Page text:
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Sena demands lion’s share of Mumbai job pie for Marathis

Mumbai, June 8: Shiv Sena leader Sanjay Malshikar has announced an August 30 deadline for all multinationals, Indian business institutions, shopping malls and restaurants here to reserve 90 per cent jobs for “native Maharashtrians”, threatening what is left of Bombay in Mumbai.

That the Sena means business is clear from what another leader, Shishir Shinde, did to the Shopper’s Stop mall and McDonald’s restaurant at Mulund last Wednesday.

Shinde stormed the shopping mall with 350 sainiks, who first shattered the glass panes with stones. Once inside, they threatened the staff and ransacked its plush furniture, demanding more jobs for Maharashtrians. Though Shopper’s Stop authorities pleaded that 30 per cent of their employees were Marathis and they were looking to increase the ratio, the sainiks were not deterred.

“These people have to be taught a lesson. They seem to have an allergy against the Marathi population,” Shinde said. Like Shinde, many within the Sena are certain of a conspiracy to “throw the Marathi” out of his own habitat. “We are just fighting for the lot of our people. We will not stop until justice is done to the natives who have been marginalised in their own land,” the leader added.

If Shinde is to be believed, the arm-twisting seems to have borne fruit. He said multinationals have agreed to hire more Maharashtrians and, after August 30, the results will show. Multiplexes, he said, have promised that most of the staff at ticket counters would be Maharashtrians.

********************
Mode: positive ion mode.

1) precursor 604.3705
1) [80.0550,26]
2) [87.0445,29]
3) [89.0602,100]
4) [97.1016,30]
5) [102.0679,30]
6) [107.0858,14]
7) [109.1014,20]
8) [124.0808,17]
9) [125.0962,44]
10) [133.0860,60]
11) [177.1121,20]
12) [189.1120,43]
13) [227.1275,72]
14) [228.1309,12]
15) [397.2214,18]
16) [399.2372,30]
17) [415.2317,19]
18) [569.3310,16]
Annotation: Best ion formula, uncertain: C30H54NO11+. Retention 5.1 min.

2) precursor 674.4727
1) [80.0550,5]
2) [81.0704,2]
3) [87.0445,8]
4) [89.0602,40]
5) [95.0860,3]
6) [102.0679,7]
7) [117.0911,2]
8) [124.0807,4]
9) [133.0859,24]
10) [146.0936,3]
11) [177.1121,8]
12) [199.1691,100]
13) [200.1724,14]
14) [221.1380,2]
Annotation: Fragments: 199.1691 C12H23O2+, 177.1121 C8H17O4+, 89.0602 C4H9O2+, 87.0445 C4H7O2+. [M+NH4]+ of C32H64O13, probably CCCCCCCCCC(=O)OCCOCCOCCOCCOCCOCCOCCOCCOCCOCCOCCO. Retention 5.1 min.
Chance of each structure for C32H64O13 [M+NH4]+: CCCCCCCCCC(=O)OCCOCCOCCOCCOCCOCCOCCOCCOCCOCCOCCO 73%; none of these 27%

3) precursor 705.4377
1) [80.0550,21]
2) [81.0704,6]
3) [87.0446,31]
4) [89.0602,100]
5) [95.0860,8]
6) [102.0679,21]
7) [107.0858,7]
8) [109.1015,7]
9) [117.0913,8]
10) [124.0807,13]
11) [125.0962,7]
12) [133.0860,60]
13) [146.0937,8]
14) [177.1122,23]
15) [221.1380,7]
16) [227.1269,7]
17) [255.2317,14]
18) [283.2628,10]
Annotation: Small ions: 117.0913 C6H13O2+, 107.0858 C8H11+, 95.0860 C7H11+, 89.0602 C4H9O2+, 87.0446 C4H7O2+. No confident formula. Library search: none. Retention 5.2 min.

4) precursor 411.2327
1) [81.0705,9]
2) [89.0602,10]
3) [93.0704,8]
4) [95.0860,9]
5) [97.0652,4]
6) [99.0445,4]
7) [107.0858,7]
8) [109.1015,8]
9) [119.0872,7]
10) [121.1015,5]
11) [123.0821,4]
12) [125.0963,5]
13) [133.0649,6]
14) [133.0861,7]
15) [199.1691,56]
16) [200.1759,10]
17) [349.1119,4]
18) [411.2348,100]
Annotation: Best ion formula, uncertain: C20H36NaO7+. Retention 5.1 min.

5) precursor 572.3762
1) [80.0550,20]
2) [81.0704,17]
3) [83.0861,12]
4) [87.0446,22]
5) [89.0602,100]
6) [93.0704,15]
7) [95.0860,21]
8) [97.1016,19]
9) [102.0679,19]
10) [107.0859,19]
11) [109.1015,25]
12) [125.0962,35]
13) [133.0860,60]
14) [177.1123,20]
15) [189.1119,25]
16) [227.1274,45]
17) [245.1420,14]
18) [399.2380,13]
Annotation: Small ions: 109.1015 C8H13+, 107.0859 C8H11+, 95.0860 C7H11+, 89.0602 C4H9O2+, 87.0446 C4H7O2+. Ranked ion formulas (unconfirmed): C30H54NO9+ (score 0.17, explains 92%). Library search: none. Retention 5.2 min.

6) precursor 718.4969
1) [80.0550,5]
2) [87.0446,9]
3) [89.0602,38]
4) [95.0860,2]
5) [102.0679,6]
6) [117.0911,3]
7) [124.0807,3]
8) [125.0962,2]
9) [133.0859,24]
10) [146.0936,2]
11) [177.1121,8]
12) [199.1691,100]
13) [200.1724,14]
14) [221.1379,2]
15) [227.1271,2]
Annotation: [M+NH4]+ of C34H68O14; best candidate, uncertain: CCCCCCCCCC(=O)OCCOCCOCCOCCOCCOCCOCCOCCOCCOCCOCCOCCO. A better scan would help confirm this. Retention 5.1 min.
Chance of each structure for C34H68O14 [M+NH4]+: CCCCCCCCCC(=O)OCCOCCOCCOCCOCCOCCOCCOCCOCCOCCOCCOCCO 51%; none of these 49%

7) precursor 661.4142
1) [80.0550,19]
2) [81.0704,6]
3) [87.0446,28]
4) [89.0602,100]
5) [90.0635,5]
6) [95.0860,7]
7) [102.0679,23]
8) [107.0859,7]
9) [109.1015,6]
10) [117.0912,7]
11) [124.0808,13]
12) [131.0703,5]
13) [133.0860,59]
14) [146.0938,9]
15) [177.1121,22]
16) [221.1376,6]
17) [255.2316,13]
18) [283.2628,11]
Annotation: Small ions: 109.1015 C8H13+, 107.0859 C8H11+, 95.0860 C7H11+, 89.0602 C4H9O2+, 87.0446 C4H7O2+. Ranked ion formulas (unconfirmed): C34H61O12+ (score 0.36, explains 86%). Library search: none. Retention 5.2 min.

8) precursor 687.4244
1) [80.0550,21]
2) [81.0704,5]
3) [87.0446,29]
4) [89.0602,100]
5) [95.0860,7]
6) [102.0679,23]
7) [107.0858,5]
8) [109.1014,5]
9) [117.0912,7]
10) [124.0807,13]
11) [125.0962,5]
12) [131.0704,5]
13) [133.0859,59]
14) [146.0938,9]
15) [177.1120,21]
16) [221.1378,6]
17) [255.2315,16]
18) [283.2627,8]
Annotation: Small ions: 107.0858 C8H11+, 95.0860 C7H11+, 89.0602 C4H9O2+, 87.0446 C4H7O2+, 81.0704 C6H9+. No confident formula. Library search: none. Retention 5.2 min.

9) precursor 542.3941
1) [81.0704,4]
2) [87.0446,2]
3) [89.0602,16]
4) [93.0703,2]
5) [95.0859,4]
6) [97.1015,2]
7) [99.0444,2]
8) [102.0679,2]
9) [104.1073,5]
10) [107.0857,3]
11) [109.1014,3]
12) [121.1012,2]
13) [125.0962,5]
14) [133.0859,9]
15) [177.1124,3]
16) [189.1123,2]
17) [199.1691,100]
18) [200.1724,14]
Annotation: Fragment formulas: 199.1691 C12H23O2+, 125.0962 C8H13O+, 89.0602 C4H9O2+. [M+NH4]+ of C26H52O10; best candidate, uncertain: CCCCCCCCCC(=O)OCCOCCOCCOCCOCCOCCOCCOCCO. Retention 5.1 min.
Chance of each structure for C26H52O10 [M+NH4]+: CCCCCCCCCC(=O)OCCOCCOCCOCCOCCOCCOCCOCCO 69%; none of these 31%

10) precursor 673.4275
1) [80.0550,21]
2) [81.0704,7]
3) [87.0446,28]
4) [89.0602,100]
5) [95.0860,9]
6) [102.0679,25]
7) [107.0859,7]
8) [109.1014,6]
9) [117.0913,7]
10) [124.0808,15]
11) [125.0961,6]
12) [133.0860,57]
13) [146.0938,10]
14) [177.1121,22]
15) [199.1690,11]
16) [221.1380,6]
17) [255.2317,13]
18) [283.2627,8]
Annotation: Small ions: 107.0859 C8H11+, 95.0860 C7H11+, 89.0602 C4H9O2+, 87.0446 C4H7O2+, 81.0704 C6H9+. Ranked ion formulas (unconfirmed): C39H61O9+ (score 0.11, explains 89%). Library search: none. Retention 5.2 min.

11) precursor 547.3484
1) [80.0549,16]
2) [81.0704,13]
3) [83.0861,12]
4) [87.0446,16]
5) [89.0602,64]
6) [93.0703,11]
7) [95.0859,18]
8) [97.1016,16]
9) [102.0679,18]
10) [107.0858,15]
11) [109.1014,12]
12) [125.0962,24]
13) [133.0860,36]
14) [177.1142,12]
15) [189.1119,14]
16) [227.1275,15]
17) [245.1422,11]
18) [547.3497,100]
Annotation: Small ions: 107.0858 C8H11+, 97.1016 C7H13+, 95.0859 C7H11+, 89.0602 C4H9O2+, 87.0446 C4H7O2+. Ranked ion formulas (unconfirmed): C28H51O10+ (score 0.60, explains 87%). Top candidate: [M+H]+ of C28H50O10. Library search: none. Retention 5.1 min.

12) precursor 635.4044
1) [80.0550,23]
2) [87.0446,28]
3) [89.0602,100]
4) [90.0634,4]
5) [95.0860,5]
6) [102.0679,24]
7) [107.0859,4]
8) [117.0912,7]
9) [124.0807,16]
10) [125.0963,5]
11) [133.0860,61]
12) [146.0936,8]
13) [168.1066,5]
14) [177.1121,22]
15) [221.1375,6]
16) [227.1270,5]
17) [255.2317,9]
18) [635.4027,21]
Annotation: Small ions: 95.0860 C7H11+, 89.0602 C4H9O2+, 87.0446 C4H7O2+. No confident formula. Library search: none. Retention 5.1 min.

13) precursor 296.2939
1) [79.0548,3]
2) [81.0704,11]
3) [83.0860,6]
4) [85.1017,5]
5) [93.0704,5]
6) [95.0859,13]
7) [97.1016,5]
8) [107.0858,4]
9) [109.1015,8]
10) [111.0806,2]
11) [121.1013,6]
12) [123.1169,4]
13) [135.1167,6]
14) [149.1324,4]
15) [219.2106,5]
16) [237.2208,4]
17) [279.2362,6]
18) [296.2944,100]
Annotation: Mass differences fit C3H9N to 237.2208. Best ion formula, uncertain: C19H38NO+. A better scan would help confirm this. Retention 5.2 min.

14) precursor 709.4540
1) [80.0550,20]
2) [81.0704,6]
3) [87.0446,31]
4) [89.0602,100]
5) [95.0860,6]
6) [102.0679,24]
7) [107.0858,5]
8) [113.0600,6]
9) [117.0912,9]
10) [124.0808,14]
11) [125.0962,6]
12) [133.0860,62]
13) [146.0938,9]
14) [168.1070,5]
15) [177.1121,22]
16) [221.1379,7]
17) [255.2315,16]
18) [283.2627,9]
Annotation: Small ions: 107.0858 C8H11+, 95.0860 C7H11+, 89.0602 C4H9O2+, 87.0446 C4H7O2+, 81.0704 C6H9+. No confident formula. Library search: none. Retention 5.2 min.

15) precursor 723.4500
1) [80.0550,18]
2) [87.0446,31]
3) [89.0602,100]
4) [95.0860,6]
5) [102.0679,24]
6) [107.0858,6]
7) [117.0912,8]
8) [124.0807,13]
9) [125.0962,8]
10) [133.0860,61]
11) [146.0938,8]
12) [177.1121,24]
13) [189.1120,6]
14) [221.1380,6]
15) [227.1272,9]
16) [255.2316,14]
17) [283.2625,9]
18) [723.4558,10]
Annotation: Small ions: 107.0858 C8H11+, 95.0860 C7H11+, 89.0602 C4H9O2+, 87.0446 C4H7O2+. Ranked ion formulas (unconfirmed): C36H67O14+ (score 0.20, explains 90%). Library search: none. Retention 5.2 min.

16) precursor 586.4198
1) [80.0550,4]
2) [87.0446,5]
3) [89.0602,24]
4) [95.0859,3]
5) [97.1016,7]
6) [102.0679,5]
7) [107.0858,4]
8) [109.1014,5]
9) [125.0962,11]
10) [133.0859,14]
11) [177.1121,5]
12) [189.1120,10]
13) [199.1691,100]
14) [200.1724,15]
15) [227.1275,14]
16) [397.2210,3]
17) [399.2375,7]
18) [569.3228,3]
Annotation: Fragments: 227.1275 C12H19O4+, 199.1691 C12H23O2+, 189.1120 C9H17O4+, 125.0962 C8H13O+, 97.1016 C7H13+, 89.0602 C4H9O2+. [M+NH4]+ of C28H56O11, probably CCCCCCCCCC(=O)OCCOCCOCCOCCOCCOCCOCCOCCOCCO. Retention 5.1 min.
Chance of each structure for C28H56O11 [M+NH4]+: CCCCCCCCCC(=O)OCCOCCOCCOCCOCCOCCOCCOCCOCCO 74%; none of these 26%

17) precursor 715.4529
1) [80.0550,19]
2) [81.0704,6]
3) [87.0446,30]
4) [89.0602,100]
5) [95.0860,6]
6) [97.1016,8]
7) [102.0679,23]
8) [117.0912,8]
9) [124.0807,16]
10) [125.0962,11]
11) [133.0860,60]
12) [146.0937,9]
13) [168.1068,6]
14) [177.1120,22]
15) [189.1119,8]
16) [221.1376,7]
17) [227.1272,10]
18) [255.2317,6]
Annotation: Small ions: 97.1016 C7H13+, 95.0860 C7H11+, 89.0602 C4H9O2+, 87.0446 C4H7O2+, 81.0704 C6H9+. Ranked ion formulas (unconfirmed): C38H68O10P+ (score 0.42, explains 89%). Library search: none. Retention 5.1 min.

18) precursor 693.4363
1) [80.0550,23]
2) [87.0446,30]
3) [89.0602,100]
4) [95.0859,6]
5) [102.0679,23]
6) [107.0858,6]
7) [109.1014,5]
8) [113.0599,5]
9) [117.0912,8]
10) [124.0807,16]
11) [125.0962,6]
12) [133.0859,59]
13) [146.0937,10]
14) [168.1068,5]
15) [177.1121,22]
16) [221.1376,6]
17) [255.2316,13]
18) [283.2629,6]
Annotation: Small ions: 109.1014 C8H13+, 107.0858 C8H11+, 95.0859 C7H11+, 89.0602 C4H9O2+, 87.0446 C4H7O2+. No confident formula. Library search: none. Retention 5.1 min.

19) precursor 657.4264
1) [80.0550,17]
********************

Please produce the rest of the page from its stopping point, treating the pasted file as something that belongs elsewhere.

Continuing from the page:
In a news conference on Friday, Sena chief Bal Thackeray tacitly justified the use of violence for the Maharashtrian cause. Thackeray said the violence at Shopper’s Stop was “neither a stunt nor an election issue”.

These incidents follow the raid on a railway examination centre and sainiks barging into the house of playwright Alyque Padamsee and warning him not to make “anti-Maharashtrian” statements. They also asked him to stop referring to the city as “Bombay”.

But if one section of the Sena cadre has been going all out on a son-of-the-soil drive, the other faction has remained notably muted in its campaigns — a reflection of the diverse tactics of its two leaders, Uddhav and Raj Thackeray.

While Uddhav, anointed Thackeray’s successor, has been trying to broaden his party’s base in the country and talking about a “mee Mumbaikar (I am a Mumbaikar)” campaign, Raj has become insular. Even as Uddhav speaks of a Mumbai for everyone who came before 1995, Raj says Maharashtrians will have to be given preference over everyone else. While one group talks about stopping the influx of refugees, the other wants to throw out non-Maharashtrians and boycott labourers from Uttar Pradesh and Bihar.

“It is difficult to say who has the upper hand,” said a Sena insider. “But Shishir Shinde is supposed to belong to Raj Thackeray’s camp and Balasaheb has not criticised Shinde till now.”

He added that both the Sena cadre and Maharashtrians are unsure of what the Sena is trying to achieve. “Of course, election is there on everybody’s mind but nobody can deny that the Sena cadre doesn’t know whose bugle to blow,” he said.

“The renewed activism of Sena leaders like Shinde and Malshikar may pay dividends at the local level if handled imaginatively, but we have to forget about expanding our political base,” the leader added. “There is an urgent need for consensus.”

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